Wouldn’t it be cool if you could take the best Loop Pedal emulator out there, and then mix it with a basic DAW? This is exactly what LooperSonic, a brand new App by David O’Neil claims to do. But, does it do it well? Let’s take a look, in this review of LooperSonic.
After a quick, and painless launch of LooperSonic, I am immediately greeted with an extremely thorough, and pleasant walk-through. But, as the walk-through continues well past the steps in which many loop-tastic iOS apps, I realize that there might be a little more depth than usual.
And that’s kind of the gist of LooperSonic. From a distance, it looks like it may just be a darker version of Propellerhead’s Take. But, once you start playing with it, you begin to find out that there’s a large amount of editing capabilities, and very few limitations.
With up to 8 tracks of simultaneous recording per song, one might guess that it’s the usual, clunky, middle of the road, iOS attempt at a DAW. And, might actually do what it says, but it’s going to be painful, due to the GUI, and a lack of polish. Well, actually, I’m happy to report this isn’t the case. Boasting, and realizing features like Undos and Redos stack all the way up to 100 times. And major DAW-ish editing features like Copy, Trim, Paste, as well as no-brainer bits of polish, like multi-select for multiple clips, and clip joining really do place LooperSonic in a nice light for amateur, all the way on up to mobile pro-level multi-track. One thing to note about Tempo: Lowering the tempo lowers the pitch of the recordings, in the same way slowing down a record slows down the pitch. LoopSonic also has a tempo mode where you can lower tempo by key. This, of course, lowers, or raises the pitch, but by note. This will definitely be appreciated for people that just want to jam with others, and get some recording in, at the same time.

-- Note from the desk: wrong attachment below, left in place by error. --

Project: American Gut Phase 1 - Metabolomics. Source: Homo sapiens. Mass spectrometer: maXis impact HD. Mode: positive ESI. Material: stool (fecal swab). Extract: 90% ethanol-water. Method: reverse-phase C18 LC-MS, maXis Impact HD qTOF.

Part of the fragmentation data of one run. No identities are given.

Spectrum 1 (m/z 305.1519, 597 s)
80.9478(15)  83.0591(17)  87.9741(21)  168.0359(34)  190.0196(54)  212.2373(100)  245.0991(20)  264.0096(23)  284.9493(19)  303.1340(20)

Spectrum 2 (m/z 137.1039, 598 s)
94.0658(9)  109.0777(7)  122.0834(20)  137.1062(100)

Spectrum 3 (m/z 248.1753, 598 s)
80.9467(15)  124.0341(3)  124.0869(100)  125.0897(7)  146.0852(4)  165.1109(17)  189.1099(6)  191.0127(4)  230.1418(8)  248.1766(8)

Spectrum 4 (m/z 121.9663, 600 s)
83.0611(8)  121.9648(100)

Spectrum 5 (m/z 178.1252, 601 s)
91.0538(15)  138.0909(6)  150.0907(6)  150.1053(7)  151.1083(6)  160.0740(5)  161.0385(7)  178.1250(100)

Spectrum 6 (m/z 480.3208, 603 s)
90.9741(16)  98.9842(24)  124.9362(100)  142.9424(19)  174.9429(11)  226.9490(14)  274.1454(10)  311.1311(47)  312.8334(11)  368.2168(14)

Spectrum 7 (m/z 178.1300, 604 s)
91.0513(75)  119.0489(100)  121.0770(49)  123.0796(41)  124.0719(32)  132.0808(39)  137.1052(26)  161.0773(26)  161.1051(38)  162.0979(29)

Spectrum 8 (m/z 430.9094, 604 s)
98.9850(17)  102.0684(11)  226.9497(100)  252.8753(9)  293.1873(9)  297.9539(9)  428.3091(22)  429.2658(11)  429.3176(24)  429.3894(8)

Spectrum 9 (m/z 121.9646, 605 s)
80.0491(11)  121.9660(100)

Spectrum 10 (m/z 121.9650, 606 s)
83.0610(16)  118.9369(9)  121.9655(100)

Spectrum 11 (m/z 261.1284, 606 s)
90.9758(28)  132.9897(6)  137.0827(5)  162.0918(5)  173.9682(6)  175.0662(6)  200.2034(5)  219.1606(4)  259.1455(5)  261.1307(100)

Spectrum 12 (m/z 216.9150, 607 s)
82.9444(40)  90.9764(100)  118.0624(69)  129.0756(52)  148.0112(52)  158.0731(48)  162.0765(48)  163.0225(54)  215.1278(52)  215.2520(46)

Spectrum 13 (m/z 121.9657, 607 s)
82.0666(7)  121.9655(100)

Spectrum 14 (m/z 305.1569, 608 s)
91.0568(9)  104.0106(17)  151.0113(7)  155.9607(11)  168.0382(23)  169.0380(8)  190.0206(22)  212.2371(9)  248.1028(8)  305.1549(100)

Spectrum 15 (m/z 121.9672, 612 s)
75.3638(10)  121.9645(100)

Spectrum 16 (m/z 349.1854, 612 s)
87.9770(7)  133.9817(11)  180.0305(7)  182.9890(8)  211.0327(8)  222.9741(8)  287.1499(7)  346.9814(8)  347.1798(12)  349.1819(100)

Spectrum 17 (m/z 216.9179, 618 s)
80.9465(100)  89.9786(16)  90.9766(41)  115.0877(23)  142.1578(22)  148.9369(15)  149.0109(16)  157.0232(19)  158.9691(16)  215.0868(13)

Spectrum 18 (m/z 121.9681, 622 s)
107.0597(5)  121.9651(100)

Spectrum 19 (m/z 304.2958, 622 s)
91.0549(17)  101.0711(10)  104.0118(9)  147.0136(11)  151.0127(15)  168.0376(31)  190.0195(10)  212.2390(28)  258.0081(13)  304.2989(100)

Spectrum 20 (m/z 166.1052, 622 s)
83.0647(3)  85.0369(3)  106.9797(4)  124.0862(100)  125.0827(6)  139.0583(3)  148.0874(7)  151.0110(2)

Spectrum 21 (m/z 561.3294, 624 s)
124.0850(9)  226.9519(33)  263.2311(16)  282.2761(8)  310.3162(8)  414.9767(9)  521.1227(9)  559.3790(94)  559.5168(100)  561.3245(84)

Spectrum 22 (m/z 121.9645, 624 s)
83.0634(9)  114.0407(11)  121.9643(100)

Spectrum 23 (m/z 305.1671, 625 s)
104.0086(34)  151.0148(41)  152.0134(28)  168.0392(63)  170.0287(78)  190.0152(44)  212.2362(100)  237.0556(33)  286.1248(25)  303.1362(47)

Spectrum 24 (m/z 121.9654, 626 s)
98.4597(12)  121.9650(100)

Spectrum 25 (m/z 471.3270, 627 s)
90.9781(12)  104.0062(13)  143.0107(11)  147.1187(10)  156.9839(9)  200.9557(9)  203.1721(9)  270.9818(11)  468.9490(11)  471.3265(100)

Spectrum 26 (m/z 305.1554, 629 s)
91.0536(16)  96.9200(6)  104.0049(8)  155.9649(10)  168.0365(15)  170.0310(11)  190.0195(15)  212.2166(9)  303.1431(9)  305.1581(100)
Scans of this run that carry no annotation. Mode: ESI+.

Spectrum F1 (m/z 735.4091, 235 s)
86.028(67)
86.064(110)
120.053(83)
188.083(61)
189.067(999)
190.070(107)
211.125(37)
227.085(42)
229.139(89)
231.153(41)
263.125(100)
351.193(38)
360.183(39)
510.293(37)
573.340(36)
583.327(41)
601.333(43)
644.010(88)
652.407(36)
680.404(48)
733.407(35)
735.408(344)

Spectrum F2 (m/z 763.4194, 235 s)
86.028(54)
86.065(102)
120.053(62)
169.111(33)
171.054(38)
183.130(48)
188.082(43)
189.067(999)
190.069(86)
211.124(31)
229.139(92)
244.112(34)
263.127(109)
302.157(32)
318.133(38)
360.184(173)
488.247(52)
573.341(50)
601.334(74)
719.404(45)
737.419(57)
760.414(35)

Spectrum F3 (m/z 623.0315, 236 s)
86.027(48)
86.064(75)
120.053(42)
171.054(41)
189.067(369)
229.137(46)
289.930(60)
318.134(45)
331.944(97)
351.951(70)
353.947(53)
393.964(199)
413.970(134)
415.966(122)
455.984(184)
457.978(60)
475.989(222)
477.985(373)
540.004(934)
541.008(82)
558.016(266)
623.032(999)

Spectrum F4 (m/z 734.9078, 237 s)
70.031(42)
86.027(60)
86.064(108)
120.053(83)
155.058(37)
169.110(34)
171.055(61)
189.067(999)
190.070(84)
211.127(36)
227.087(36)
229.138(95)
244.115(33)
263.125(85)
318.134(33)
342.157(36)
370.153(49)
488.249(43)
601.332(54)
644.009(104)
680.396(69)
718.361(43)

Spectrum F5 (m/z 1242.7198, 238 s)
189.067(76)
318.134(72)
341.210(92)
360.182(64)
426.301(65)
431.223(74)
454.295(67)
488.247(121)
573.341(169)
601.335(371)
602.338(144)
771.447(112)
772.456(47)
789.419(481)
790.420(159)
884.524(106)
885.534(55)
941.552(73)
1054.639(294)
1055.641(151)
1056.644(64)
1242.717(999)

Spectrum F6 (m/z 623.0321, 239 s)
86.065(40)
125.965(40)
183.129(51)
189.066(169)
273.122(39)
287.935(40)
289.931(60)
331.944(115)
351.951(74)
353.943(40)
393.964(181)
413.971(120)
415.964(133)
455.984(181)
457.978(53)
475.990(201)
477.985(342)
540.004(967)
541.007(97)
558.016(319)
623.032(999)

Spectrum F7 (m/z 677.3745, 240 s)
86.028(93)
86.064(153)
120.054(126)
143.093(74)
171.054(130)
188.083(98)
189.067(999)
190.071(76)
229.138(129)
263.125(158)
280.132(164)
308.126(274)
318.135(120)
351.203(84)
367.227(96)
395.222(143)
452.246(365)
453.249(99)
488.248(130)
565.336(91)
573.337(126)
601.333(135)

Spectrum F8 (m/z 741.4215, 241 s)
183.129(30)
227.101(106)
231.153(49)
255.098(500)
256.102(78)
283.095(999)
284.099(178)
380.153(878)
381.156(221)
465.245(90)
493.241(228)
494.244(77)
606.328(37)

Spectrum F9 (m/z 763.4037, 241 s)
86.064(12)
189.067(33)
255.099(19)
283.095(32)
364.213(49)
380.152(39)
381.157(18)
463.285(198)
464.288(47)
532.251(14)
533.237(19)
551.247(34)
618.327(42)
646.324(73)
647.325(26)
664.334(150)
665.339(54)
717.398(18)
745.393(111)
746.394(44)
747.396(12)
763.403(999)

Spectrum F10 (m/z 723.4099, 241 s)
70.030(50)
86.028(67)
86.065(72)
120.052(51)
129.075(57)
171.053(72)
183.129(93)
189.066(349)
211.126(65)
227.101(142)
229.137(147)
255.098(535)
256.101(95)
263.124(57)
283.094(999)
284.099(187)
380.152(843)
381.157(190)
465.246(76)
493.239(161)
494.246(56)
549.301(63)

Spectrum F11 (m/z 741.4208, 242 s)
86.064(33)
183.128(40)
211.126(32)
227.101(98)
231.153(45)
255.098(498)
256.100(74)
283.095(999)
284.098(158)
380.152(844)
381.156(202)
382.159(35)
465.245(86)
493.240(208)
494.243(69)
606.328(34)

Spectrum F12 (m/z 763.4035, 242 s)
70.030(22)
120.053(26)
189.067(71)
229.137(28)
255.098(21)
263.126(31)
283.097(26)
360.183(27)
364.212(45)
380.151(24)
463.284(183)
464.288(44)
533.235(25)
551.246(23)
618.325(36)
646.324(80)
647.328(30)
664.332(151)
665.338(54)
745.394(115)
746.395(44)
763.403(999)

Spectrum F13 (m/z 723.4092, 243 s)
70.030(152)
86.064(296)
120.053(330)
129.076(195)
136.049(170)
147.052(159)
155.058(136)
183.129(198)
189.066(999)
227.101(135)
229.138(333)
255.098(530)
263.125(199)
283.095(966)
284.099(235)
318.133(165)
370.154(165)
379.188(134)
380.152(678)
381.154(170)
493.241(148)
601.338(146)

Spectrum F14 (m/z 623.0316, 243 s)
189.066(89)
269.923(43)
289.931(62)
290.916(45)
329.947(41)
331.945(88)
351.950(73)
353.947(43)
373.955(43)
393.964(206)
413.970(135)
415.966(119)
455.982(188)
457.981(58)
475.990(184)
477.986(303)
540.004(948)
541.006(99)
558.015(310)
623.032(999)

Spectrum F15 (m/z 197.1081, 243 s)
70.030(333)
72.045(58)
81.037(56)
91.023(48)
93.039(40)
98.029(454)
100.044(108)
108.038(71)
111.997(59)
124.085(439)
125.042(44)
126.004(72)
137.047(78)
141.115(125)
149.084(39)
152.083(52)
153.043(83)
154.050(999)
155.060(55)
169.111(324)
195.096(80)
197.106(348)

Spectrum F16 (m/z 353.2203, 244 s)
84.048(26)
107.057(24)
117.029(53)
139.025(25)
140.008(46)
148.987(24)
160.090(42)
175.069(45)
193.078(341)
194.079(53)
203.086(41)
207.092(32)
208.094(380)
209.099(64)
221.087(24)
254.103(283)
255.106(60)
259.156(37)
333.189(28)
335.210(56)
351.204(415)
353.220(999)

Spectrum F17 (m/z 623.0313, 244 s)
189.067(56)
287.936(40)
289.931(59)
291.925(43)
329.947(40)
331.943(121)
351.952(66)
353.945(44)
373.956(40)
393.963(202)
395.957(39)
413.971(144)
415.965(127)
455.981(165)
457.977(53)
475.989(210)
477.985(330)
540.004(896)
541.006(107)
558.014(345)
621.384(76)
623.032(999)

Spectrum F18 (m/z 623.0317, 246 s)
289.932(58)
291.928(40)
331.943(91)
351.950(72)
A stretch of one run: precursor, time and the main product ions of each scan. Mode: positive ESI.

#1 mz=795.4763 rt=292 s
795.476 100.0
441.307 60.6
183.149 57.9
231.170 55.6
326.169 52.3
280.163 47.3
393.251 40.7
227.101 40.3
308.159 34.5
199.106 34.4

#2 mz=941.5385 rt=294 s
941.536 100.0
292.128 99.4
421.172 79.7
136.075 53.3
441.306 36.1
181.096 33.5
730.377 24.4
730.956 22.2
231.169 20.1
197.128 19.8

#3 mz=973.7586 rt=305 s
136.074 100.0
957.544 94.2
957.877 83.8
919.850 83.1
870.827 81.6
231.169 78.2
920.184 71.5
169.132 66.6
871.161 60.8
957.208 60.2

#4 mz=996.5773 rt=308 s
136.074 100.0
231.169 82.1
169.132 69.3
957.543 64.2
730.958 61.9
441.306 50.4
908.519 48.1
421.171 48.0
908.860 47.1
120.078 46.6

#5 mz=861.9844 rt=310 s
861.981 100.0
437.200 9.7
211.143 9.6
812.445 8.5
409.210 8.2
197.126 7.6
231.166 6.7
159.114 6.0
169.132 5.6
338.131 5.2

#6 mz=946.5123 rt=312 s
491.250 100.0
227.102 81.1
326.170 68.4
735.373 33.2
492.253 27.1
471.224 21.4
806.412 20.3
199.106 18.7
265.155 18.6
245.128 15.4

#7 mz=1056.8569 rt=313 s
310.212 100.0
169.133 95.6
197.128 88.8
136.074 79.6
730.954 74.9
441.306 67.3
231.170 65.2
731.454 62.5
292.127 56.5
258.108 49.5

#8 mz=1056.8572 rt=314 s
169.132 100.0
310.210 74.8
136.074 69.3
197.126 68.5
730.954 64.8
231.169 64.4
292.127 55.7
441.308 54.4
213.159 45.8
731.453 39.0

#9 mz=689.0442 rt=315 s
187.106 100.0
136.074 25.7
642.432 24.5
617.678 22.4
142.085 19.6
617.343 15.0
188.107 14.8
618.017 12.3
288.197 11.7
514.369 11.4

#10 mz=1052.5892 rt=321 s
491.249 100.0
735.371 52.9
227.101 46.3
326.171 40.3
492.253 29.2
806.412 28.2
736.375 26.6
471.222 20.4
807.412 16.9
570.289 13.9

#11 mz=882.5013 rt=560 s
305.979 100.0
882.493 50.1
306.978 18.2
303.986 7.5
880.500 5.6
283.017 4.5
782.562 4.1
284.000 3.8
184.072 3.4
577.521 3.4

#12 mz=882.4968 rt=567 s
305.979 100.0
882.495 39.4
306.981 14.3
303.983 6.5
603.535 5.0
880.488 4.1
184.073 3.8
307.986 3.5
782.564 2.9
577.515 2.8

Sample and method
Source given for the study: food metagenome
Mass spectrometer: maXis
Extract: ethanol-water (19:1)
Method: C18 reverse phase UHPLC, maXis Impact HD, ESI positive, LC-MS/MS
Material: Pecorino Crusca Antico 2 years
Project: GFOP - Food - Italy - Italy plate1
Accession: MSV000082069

So, it’s just like it says it is, in terms of loop pedal-ish behavior. Once you decide to end the recording, in order for the looping to take place, you simply press the record button, again. However, I sort of found it frustrating that recording ceases in exactly the same place you pressed the record button, as opposed to simply rounding to the next bar, so that you don’t create an incomplete loop that has timing issues. So, that takes a little getting used to.
After successfully creating a loop that I like, I found that I really started to pick up on the rest of the flow, very quickly. And, interface, and LooperSonic definitely push you forward. For example, once I finish recording a pass on one track, LooperSonic automatically places focus on the next track, for recording... Just in case you’re ready.
I did experience some crashes, intermittently, that just involved pressing the record button. But, thankfully when crashes do occur, LooperSonic bounces back with whatever you recorded in your last session... With some of the Undos still in tact.
It’s worthy of note, as well that setting up loop points, actually moving beyond four, to eight bars is very easy to do, with the interface that’s in place. It’s not cumbersome like many of the iOS-based DAW wannabes.
I can definitely see myself spending more time with LooperSonic. It may lack some polish in certain areas, but it’s brand new. Hopefully, we’ll see development continue on it—maybe even with Ableton Link support. It should be noted that AudioBus does work with LooperSonic. So, this could be a really interesting candidate for an internal iOS-based DAW to tie all of those instruments, effects and drum machines that you have, together.
Pros: A mostly solid, software-based, eight-track recorder that is easy to use and should be very friendly for people who get into loop pedals.
Cons: Some crashes, here and there.